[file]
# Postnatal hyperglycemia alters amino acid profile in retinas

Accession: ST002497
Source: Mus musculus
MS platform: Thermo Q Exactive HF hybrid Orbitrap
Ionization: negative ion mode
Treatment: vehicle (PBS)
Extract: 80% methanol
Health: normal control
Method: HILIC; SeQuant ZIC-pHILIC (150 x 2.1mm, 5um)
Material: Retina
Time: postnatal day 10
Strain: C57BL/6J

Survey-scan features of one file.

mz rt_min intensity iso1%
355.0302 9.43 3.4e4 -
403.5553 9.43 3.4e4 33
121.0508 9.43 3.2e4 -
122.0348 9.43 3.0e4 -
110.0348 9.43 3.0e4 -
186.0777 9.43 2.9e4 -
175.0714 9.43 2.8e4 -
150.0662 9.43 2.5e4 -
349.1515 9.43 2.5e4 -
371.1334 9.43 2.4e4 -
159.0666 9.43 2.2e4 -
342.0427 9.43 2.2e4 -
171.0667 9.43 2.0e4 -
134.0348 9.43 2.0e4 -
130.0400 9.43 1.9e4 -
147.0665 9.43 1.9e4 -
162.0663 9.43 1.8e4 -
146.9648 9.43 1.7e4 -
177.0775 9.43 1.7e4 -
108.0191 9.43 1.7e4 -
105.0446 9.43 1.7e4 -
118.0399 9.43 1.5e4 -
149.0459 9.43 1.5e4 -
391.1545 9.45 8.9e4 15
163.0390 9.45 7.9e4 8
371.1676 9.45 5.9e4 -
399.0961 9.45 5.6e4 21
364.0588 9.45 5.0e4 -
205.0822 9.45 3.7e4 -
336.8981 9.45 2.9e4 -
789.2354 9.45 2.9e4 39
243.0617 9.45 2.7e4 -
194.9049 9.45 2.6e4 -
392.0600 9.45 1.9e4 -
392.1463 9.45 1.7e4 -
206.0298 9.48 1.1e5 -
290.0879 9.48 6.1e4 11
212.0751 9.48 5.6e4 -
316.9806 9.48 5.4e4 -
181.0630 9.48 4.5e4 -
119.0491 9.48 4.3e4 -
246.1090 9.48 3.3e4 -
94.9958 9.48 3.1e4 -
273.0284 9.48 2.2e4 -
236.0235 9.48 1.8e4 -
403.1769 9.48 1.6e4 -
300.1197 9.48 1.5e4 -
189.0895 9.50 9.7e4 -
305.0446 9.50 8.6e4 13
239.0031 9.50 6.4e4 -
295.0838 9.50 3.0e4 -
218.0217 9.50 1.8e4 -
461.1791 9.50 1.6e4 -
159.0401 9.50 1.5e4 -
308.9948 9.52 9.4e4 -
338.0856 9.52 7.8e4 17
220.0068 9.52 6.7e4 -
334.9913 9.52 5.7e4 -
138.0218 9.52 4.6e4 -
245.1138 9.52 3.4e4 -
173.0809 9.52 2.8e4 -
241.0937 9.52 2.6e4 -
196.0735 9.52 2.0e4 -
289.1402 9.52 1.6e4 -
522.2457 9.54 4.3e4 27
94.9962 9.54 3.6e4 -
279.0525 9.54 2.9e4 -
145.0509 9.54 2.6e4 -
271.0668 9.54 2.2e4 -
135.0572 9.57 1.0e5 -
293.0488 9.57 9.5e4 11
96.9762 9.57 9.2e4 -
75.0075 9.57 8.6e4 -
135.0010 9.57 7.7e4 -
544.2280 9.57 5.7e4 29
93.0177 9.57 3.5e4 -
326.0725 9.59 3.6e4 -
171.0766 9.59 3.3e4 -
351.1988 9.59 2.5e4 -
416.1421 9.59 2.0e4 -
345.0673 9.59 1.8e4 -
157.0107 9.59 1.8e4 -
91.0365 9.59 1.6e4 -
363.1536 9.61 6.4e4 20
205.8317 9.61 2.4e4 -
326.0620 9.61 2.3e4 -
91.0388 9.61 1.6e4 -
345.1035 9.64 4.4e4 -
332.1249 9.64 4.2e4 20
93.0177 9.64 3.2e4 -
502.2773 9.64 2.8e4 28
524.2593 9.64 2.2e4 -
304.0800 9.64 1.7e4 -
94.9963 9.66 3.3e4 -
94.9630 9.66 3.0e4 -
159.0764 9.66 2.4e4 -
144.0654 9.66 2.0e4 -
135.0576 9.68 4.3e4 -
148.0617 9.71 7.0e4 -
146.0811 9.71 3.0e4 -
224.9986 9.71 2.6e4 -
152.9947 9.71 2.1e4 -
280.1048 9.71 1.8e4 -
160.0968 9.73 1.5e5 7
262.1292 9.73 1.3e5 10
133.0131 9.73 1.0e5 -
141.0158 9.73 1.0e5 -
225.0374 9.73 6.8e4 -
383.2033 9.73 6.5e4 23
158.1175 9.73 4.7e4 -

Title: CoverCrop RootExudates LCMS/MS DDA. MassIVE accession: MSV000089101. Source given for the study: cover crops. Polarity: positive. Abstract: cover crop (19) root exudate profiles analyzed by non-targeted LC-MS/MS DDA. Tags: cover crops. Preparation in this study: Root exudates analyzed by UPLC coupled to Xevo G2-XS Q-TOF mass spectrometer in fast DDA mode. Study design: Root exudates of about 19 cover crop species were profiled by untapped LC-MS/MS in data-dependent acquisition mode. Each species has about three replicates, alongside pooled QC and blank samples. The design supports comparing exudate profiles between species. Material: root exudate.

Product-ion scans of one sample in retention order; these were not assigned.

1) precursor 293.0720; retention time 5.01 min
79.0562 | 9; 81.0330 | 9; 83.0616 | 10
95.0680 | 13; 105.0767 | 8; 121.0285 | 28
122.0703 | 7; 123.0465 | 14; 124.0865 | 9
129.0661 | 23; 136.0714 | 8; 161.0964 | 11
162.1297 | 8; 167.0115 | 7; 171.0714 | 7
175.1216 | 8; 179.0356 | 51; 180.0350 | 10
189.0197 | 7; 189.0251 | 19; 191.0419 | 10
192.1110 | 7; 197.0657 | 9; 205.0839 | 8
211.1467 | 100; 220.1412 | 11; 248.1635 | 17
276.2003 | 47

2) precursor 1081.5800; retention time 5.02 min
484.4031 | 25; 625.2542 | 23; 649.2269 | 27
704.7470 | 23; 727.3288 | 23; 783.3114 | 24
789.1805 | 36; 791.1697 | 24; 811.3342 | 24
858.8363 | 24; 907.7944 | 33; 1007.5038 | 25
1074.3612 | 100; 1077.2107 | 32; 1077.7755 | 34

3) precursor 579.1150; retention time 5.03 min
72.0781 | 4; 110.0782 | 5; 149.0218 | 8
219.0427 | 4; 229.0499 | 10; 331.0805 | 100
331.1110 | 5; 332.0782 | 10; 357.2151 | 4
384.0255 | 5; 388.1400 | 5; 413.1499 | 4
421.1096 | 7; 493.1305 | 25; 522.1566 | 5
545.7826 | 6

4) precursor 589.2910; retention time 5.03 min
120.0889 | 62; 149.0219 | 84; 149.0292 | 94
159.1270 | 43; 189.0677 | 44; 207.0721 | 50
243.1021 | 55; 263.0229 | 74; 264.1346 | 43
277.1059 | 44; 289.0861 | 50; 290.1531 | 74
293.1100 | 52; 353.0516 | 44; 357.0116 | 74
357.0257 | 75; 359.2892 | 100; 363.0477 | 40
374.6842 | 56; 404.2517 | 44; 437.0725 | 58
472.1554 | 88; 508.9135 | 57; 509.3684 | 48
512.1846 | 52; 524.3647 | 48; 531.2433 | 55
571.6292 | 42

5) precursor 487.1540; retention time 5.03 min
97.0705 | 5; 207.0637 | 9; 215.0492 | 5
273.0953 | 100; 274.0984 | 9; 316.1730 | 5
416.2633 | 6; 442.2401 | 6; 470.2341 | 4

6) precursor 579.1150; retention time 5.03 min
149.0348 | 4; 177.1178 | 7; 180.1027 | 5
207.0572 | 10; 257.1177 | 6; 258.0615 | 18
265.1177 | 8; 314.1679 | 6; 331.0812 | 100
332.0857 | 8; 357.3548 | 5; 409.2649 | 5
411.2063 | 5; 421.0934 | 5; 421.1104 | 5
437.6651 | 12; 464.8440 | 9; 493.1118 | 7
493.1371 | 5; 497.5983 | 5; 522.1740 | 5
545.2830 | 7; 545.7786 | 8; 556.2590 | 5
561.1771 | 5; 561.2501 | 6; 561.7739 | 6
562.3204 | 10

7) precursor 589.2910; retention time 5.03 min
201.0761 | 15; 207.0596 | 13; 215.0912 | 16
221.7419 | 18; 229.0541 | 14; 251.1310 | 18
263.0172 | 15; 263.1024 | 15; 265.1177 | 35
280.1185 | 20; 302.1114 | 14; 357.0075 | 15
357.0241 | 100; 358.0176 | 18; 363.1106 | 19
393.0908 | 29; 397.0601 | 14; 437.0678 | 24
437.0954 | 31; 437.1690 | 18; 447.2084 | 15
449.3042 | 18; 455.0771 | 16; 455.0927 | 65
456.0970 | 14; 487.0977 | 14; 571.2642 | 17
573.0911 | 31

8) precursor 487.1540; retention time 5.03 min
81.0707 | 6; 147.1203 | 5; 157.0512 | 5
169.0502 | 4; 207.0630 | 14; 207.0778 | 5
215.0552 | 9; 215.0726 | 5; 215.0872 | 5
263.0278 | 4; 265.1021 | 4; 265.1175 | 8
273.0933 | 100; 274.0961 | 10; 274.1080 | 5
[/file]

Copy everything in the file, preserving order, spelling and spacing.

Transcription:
# Postnatal hyperglycemia alters amino acid profile in retinas

Accession: ST002497
Source: Mus musculus
MS platform: Thermo Q Exactive HF hybrid Orbitrap
Ionization: negative ion mode
Treatment: vehicle (PBS)
Extract: 80% methanol
Health: normal control
Method: HILIC; SeQuant ZIC-pHILIC (150 x 2.1mm, 5um)
Material: Retina
Time: postnatal day 10
Strain: C57BL/6J

Survey-scan features of one file.

mz rt_min intensity iso1%
355.0302 9.43 3.4e4 -
403.5553 9.43 3.4e4 33
121.0508 9.43 3.2e4 -
122.0348 9.43 3.0e4 -
110.0348 9.43 3.0e4 -
186.0777 9.43 2.9e4 -
175.0714 9.43 2.8e4 -
150.0662 9.43 2.5e4 -
349.1515 9.43 2.5e4 -
371.1334 9.43 2.4e4 -
159.0666 9.43 2.2e4 -
342.0427 9.43 2.2e4 -
171.0667 9.43 2.0e4 -
134.0348 9.43 2.0e4 -
130.0400 9.43 1.9e4 -
147.0665 9.43 1.9e4 -
162.0663 9.43 1.8e4 -
146.9648 9.43 1.7e4 -
177.0775 9.43 1.7e4 -
108.0191 9.43 1.7e4 -
105.0446 9.43 1.7e4 -
118.0399 9.43 1.5e4 -
149.0459 9.43 1.5e4 -
391.1545 9.45 8.9e4 15
163.0390 9.45 7.9e4 8
371.1676 9.45 5.9e4 -
399.0961 9.45 5.6e4 21
364.0588 9.45 5.0e4 -
205.0822 9.45 3.7e4 -
336.8981 9.45 2.9e4 -
789.2354 9.45 2.9e4 39
243.0617 9.45 2.7e4 -
194.9049 9.45 2.6e4 -
392.0600 9.45 1.9e4 -
392.1463 9.45 1.7e4 -
206.0298 9.48 1.1e5 -
290.0879 9.48 6.1e4 11
212.0751 9.48 5.6e4 -
316.9806 9.48 5.4e4 -
181.0630 9.48 4.5e4 -
119.0491 9.48 4.3e4 -
246.1090 9.48 3.3e4 -
94.9958 9.48 3.1e4 -
273.0284 9.48 2.2e4 -
236.0235 9.48 1.8e4 -
403.1769 9.48 1.6e4 -
300.1197 9.48 1.5e4 -
189.0895 9.50 9.7e4 -
305.0446 9.50 8.6e4 13
239.0031 9.50 6.4e4 -
295.0838 9.50 3.0e4 -
218.0217 9.50 1.8e4 -
461.1791 9.50 1.6e4 -
159.0401 9.50 1.5e4 -
308.9948 9.52 9.4e4 -
338.0856 9.52 7.8e4 17
220.0068 9.52 6.7e4 -
334.9913 9.52 5.7e4 -
138.0218 9.52 4.6e4 -
245.1138 9.52 3.4e4 -
173.0809 9.52 2.8e4 -
241.0937 9.52 2.6e4 -
196.0735 9.52 2.0e4 -
289.1402 9.52 1.6e4 -
522.2457 9.54 4.3e4 27
94.9962 9.54 3.6e4 -
279.0525 9.54 2.9e4 -
145.0509 9.54 2.6e4 -
271.0668 9.54 2.2e4 -
135.0572 9.57 1.0e5 -
293.0488 9.57 9.5e4 11
96.9762 9.57 9.2e4 -
75.0075 9.57 8.6e4 -
135.0010 9.57 7.7e4 -
544.2280 9.57 5.7e4 29
93.0177 9.57 3.5e4 -
326.0725 9.59 3.6e4 -
171.0766 9.59 3.3e4 -
351.1988 9.59 2.5e4 -
416.1421 9.59 2.0e4 -
345.0673 9.59 1.8e4 -
157.0107 9.59 1.8e4 -
91.0365 9.59 1.6e4 -
363.1536 9.61 6.4e4 20
205.8317 9.61 2.4e4 -
326.0620 9.61 2.3e4 -
91.0388 9.61 1.6e4 -
345.1035 9.64 4.4e4 -
332.1249 9.64 4.2e4 20
93.0177 9.64 3.2e4 -
502.2773 9.64 2.8e4 28
524.2593 9.64 2.2e4 -
304.0800 9.64 1.7e4 -
94.9963 9.66 3.3e4 -
94.9630 9.66 3.0e4 -
159.0764 9.66 2.4e4 -
144.0654 9.66 2.0e4 -
135.0576 9.68 4.3e4 -
148.0617 9.71 7.0e4 -
146.0811 9.71 3.0e4 -
224.9986 9.71 2.6e4 -
152.9947 9.71 2.1e4 -
280.1048 9.71 1.8e4 -
160.0968 9.73 1.5e5 7
262.1292 9.73 1.3e5 10
133.0131 9.73 1.0e5 -
141.0158 9.73 1.0e5 -
225.0374 9.73 6.8e4 -
383.2033 9.73 6.5e4 23
158.1175 9.73 4.7e4 -

Title: CoverCrop RootExudates LCMS/MS DDA. MassIVE accession: MSV000089101. Source given for the study: cover crops. Polarity: positive. Abstract: cover crop (19) root exudate profiles analyzed by non-targeted LC-MS/MS DDA. Tags: cover crops. Preparation in this study: Root exudates analyzed by UPLC coupled to Xevo G2-XS Q-TOF mass spectrometer in fast DDA mode. Study design: Root exudates of about 19 cover crop species were profiled by untapped LC-MS/MS in data-dependent acquisition mode. Each species has about three replicates, alongside pooled QC and blank samples. The design supports comparing exudate profiles between species. Material: root exudate.

Product-ion scans of one sample in retention order; these were not assigned.

1) precursor 293.0720; retention time 5.01 min
79.0562 | 9; 81.0330 | 9; 83.0616 | 10
95.0680 | 13; 105.0767 | 8; 121.0285 | 28
122.0703 | 7; 123.0465 | 14; 124.0865 | 9
129.0661 | 23; 136.0714 | 8; 161.0964 | 11
162.1297 | 8; 167.0115 | 7; 171.0714 | 7
175.1216 | 8; 179.0356 | 51; 180.0350 | 10
189.0197 | 7; 189.0251 | 19; 191.0419 | 10
192.1110 | 7; 197.0657 | 9; 205.0839 | 8
211.1467 | 100; 220.1412 | 11; 248.1635 | 17
276.2003 | 47

2) precursor 1081.5800; retention time 5.02 min
484.4031 | 25; 625.2542 | 23; 649.2269 | 27
704.7470 | 23; 727.3288 | 23; 783.3114 | 24
789.1805 | 36; 791.1697 | 24; 811.3342 | 24
858.8363 | 24; 907.7944 | 33; 1007.5038 | 25
1074.3612 | 100; 1077.2107 | 32; 1077.7755 | 34

3) precursor 579.1150; retention time 5.03 min
72.0781 | 4; 110.0782 | 5; 149.0218 | 8
219.0427 | 4; 229.0499 | 10; 331.0805 | 100
331.1110 | 5; 332.0782 | 10; 357.2151 | 4
384.0255 | 5; 388.1400 | 5; 413.1499 | 4
421.1096 | 7; 493.1305 | 25; 522.1566 | 5
545.7826 | 6

4) precursor 589.2910; retention time 5.03 min
120.0889 | 62; 149.0219 | 84; 149.0292 | 94
159.1270 | 43; 189.0677 | 44; 207.0721 | 50
243.1021 | 55; 263.0229 | 74; 264.1346 | 43
277.1059 | 44; 289.0861 | 50; 290.1531 | 74
293.1100 | 52; 353.0516 | 44; 357.0116 | 74
357.0257 | 75; 359.2892 | 100; 363.0477 | 40
374.6842 | 56; 404.2517 | 44; 437.0725 | 58
472.1554 | 88; 508.9135 | 57; 509.3684 | 48
512.1846 | 52; 524.3647 | 48; 531.2433 | 55
571.6292 | 42

5) precursor 487.1540; retention time 5.03 min
97.0705 | 5; 207.0637 | 9; 215.0492 | 5
273.0953 | 100; 274.0984 | 9; 316.1730 | 5
416.2633 | 6; 442.2401 | 6; 470.2341 | 4

6) precursor 579.1150; retention time 5.03 min
149.0348 | 4; 177.1178 | 7; 180.1027 | 5
207.0572 | 10; 257.1177 | 6; 258.0615 | 18
265.1177 | 8; 314.1679 | 6; 331.0812 | 100
332.0857 | 8; 357.3548 | 5; 409.2649 | 5
411.2063 | 5; 421.0934 | 5; 421.1104 | 5
437.6651 | 12; 464.8440 | 9; 493.1118 | 7
493.1371 | 5; 497.5983 | 5; 522.1740 | 5
545.2830 | 7; 545.7786 | 8; 556.2590 | 5
561.1771 | 5; 561.2501 | 6; 561.7739 | 6
562.3204 | 10

7) precursor 589.2910; retention time 5.03 min
201.0761 | 15; 207.0596 | 13; 215.0912 | 16
221.7419 | 18; 229.0541 | 14; 251.1310 | 18
263.0172 | 15; 263.1024 | 15; 265.1177 | 35
280.1185 | 20; 302.1114 | 14; 357.0075 | 15
357.0241 | 100; 358.0176 | 18; 363.1106 | 19
393.0908 | 29; 397.0601 | 14; 437.0678 | 24
437.0954 | 31; 437.1690 | 18; 447.2084 | 15
449.3042 | 18; 455.0771 | 16; 455.0927 | 65
456.0970 | 14; 487.0977 | 14; 571.2642 | 17
573.0911 | 31

8) precursor 487.1540; retention time 5.03 min
81.0707 | 6; 147.1203 | 5; 157.0512 | 5
169.0502 | 4; 207.0630 | 14; 207.0778 | 5
215.0552 | 9; 215.0726 | 5; 215.0872 | 5
263.0278 | 4; 265.1021 | 4; 265.1175 | 8
273.0933 | 100; 274.0961 | 10; 274.1080 | 5